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Review: "Celebrity Poker Showdown"

(c) NY Daily News

October 13, 2005



By David Bianculli

The field of five players is all male, and pretty tough on tonight's opening round of the seventh cycle of Bravo's "Celebrity Poker Showdown."

It includes a fugitive, a corpse, a convict, an ex-convict and a househusband. Or, at least, the men who play them - as five supporting players on ABC's "Desperate Housewives."

Mark Moses (the missing Paul Young), Steven Culp (the late Rex Van De Kamp), Ricardo Antonio Chavira (the imprisoned Carlos Solis), James Denton (the plumbing Mike Delfino) and Doug Savant (the baby-sitting Tom Scavo) bring a lot of hit-show clout to "Showdown" (9 p.m.).

As host Dave Foley tells them while describing the game's $1 million charity prize pool: "A million dollars! Why, that's catering on your show for a week!"

This poker show, though, continues to chug along and entertain, long after many other reality-competition shows have lost their edge and momentum.

It's only partly because, with the cameras placed to reveal the hole cards and with running commentary by Foley and poker expert Phil Gordon, these games of no-limit Texas hold'em are fun to watch.

Mostly it's because these freewheeling games allow celebrities to do what few other TV venues currently permit: to let them come on and be themselves, with neither agenda nor material.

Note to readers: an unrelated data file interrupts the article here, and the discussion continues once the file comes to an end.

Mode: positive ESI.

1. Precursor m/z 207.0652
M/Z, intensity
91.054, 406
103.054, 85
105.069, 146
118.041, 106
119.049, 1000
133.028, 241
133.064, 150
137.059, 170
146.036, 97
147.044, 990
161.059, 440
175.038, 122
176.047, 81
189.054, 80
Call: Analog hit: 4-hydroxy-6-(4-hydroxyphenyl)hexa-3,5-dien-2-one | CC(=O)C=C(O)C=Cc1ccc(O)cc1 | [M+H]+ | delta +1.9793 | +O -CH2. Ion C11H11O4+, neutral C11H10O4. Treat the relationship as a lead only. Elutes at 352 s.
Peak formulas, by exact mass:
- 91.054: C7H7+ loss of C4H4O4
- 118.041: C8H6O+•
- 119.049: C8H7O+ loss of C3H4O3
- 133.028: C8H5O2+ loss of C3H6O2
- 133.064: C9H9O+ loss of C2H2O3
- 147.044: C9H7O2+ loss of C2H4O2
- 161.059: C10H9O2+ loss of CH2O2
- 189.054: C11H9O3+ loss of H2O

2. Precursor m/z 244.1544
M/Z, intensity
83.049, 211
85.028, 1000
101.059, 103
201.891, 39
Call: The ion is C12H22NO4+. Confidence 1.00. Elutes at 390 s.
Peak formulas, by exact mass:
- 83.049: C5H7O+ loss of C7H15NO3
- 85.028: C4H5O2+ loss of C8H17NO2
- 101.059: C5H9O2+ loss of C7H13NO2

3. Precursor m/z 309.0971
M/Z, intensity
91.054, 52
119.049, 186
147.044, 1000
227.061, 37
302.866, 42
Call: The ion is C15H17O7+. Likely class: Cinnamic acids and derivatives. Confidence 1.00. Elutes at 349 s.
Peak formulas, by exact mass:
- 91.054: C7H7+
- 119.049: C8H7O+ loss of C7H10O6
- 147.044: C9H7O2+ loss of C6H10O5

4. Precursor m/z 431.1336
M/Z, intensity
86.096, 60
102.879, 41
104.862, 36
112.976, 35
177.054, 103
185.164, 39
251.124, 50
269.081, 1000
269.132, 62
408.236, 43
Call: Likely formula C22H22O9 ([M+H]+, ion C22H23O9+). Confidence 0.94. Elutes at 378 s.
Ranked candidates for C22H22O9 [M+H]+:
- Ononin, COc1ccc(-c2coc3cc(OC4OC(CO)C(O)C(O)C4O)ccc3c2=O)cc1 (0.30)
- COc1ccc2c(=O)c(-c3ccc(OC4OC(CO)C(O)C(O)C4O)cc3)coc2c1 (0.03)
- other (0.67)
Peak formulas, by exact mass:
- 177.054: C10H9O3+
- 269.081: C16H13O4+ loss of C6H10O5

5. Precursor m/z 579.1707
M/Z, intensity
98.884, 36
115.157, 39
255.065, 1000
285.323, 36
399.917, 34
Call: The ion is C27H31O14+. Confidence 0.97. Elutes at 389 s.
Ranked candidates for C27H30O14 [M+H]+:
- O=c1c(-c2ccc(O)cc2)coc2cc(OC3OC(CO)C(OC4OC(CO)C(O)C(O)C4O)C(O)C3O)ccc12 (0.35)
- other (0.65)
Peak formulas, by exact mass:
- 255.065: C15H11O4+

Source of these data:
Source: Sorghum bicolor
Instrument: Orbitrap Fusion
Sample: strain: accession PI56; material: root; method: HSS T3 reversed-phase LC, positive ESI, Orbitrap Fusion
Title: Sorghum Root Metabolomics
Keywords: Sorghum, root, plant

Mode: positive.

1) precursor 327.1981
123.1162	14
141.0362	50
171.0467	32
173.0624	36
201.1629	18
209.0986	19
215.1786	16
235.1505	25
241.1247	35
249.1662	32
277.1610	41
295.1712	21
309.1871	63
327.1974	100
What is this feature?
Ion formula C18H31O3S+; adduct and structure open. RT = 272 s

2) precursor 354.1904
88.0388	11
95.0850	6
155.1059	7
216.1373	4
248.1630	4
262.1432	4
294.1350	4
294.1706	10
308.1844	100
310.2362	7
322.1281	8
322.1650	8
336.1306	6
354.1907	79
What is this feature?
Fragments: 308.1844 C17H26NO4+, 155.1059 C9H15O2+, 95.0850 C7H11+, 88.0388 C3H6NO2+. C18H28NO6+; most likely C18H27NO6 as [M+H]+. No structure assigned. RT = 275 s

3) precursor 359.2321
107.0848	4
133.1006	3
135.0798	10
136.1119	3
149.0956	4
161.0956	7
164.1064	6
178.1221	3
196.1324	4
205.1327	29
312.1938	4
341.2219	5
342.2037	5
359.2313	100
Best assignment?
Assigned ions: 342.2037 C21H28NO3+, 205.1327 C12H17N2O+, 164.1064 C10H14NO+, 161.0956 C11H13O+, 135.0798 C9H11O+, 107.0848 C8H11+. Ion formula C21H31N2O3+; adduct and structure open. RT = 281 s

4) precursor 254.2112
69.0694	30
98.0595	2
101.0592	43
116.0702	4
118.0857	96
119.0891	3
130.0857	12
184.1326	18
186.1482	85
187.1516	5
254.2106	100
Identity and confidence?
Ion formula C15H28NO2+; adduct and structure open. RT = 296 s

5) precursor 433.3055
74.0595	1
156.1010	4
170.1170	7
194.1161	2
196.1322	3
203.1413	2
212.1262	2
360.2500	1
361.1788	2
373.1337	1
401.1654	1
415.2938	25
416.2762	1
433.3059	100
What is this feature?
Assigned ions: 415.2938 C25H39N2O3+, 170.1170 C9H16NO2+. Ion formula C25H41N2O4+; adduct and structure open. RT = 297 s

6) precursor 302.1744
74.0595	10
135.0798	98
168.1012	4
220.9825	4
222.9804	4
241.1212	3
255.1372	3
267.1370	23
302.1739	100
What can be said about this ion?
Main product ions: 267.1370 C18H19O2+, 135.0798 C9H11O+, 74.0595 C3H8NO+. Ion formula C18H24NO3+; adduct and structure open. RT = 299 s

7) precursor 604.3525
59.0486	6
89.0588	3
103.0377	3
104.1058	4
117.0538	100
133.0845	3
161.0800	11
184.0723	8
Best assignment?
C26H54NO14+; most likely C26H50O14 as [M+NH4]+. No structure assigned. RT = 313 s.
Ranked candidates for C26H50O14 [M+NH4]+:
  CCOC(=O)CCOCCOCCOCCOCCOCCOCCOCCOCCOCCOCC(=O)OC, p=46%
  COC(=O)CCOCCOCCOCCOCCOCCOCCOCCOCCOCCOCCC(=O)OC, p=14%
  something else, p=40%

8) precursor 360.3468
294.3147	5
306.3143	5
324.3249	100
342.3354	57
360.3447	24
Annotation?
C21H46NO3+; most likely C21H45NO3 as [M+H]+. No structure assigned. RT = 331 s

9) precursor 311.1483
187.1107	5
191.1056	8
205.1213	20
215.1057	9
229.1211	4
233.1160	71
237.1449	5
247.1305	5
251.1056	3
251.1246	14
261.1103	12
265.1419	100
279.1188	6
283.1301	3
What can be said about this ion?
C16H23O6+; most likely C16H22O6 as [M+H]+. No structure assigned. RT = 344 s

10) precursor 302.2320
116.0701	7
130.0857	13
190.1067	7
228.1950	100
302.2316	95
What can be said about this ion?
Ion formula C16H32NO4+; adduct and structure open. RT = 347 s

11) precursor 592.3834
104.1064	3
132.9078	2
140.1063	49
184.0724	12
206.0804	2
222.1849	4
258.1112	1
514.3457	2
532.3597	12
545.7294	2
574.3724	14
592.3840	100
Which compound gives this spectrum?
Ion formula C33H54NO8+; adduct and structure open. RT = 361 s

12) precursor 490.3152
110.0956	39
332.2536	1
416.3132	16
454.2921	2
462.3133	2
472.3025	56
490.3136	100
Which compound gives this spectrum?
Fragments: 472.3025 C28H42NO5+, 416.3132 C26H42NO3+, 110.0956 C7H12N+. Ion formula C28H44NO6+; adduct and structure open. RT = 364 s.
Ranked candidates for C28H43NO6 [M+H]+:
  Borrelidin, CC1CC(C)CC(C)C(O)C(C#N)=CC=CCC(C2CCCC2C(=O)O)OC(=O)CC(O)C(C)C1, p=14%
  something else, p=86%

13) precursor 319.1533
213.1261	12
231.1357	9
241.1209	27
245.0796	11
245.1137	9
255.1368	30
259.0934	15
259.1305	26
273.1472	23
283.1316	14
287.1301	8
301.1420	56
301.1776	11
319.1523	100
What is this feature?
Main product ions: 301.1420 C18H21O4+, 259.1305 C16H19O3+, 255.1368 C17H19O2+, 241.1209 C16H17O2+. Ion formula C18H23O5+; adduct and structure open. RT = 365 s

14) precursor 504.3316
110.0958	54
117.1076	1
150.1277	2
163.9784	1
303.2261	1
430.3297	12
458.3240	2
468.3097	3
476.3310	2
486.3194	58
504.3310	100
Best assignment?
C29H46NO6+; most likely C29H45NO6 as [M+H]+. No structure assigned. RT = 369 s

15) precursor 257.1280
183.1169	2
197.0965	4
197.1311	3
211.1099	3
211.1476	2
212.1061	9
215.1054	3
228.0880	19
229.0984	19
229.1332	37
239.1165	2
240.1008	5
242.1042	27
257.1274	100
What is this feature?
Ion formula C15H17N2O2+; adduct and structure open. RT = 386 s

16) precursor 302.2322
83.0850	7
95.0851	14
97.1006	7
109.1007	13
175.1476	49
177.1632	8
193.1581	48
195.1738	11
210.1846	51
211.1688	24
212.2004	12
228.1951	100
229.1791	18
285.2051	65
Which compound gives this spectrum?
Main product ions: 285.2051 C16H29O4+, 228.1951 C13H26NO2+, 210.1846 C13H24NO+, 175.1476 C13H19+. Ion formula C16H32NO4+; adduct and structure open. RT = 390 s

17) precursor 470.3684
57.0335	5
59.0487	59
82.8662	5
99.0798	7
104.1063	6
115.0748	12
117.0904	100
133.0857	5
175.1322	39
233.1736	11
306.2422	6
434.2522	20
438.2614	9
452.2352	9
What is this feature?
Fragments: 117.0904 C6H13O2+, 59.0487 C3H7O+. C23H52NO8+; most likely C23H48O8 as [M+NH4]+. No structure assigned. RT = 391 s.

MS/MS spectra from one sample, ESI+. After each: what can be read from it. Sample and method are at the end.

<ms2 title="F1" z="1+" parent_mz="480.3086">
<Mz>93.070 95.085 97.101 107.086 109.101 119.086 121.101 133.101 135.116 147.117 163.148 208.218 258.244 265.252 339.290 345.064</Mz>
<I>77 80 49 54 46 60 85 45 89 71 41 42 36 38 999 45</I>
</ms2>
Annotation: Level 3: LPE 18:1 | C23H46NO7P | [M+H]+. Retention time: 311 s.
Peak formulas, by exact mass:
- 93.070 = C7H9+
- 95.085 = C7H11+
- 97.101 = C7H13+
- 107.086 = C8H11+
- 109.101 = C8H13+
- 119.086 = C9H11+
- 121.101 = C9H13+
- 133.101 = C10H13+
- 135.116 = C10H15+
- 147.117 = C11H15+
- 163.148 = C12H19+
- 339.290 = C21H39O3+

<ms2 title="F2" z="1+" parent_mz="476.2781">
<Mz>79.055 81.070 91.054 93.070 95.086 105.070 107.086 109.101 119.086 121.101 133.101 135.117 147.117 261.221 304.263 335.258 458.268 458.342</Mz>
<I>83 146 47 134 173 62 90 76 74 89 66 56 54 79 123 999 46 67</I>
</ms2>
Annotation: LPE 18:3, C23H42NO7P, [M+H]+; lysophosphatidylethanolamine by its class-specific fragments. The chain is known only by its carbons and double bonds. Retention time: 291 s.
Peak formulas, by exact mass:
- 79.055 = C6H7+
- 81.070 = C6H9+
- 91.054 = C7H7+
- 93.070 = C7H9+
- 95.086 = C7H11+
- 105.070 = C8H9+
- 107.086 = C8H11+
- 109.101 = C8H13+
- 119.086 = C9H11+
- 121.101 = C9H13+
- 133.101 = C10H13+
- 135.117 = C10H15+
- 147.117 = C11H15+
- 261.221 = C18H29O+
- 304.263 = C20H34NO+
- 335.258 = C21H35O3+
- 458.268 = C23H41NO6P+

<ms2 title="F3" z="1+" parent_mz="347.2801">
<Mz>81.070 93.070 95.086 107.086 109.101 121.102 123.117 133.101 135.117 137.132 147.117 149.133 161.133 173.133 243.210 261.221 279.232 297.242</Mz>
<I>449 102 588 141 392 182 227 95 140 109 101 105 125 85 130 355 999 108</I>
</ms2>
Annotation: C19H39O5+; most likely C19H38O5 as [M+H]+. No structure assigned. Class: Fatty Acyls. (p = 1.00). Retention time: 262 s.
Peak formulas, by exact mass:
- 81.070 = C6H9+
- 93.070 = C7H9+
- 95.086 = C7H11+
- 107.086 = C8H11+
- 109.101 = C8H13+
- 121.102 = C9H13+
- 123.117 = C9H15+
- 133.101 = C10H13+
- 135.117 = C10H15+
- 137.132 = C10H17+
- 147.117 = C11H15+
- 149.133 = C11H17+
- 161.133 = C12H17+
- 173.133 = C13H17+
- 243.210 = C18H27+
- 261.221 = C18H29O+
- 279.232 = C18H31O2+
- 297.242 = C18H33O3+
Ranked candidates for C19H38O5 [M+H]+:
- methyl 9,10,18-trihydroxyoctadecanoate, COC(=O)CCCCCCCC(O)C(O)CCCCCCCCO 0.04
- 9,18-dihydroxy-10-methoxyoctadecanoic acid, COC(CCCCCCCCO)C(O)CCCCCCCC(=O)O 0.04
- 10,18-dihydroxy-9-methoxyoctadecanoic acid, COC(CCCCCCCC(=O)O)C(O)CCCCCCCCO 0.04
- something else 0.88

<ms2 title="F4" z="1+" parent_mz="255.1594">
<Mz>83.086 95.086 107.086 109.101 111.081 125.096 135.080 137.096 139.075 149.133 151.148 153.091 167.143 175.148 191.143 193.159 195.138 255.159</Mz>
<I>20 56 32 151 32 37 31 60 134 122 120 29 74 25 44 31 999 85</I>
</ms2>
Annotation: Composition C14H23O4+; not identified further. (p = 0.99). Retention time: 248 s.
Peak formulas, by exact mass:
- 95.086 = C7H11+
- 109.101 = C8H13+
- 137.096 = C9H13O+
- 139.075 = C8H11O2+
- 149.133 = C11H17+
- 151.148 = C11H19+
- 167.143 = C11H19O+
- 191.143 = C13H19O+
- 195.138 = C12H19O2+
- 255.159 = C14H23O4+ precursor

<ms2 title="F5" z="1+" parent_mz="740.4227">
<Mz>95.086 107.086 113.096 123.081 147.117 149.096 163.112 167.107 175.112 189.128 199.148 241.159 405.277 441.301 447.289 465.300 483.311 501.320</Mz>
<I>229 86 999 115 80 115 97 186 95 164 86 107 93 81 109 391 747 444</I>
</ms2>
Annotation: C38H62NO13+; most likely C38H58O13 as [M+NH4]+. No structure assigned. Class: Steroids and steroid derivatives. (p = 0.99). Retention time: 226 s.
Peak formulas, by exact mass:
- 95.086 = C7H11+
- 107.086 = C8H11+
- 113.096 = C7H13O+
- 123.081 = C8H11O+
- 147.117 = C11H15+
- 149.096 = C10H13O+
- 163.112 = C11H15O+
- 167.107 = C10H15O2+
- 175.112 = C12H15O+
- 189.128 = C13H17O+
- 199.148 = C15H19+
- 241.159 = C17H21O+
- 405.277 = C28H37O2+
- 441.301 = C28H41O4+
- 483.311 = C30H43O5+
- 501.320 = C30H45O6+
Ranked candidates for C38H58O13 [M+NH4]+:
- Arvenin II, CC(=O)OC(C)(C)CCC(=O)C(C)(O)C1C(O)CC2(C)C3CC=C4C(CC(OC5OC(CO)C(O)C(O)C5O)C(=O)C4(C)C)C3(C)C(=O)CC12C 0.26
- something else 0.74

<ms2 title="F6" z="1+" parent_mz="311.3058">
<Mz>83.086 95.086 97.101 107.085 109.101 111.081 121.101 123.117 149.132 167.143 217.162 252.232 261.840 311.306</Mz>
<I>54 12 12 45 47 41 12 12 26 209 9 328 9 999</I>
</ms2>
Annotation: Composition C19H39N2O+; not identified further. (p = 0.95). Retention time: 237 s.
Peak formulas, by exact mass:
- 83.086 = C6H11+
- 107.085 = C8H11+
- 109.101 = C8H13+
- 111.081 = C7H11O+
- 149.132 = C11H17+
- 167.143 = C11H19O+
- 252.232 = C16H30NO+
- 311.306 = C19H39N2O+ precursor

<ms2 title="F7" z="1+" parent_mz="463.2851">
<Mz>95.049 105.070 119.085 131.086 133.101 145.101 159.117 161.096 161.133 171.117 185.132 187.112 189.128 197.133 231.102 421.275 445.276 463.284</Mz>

In "Showdown," we get to peek at the true personalities behind these showbiz personalities. Only rarely, as when the abrasive personality of "Survivor" star Jon Dalton (aka Jonny Fairplay) made that round of play a tedious bore, does it fail to entertain.

Otherwise it's fun to watch celebrities relax and goof off, and that's precisely what these "Housewives" guys do.

Moses makes increasingly rude jokes. Culp needles Denton to throw off his game ("So, Jamie, you done any magazine covers lately?" "Not on purpose," Denton replies).

Chavira plays to his Latin supporters in the crowd. And when the game gets down to head-to-head action, the quality of the poker is the best I've seen in this show's entire run.

"Hey, Ricardo," Denton says after a hand in which Chavira forces a fold from Savant. "Did you have anything?"

Chavira smiles. "It's just like Wisteria Lane," he replies, "where everything's a mystery."

On that hand, Chavira indeed had the goods. So does "Celebrity Poker Showdown," hands down. Or hands exposed.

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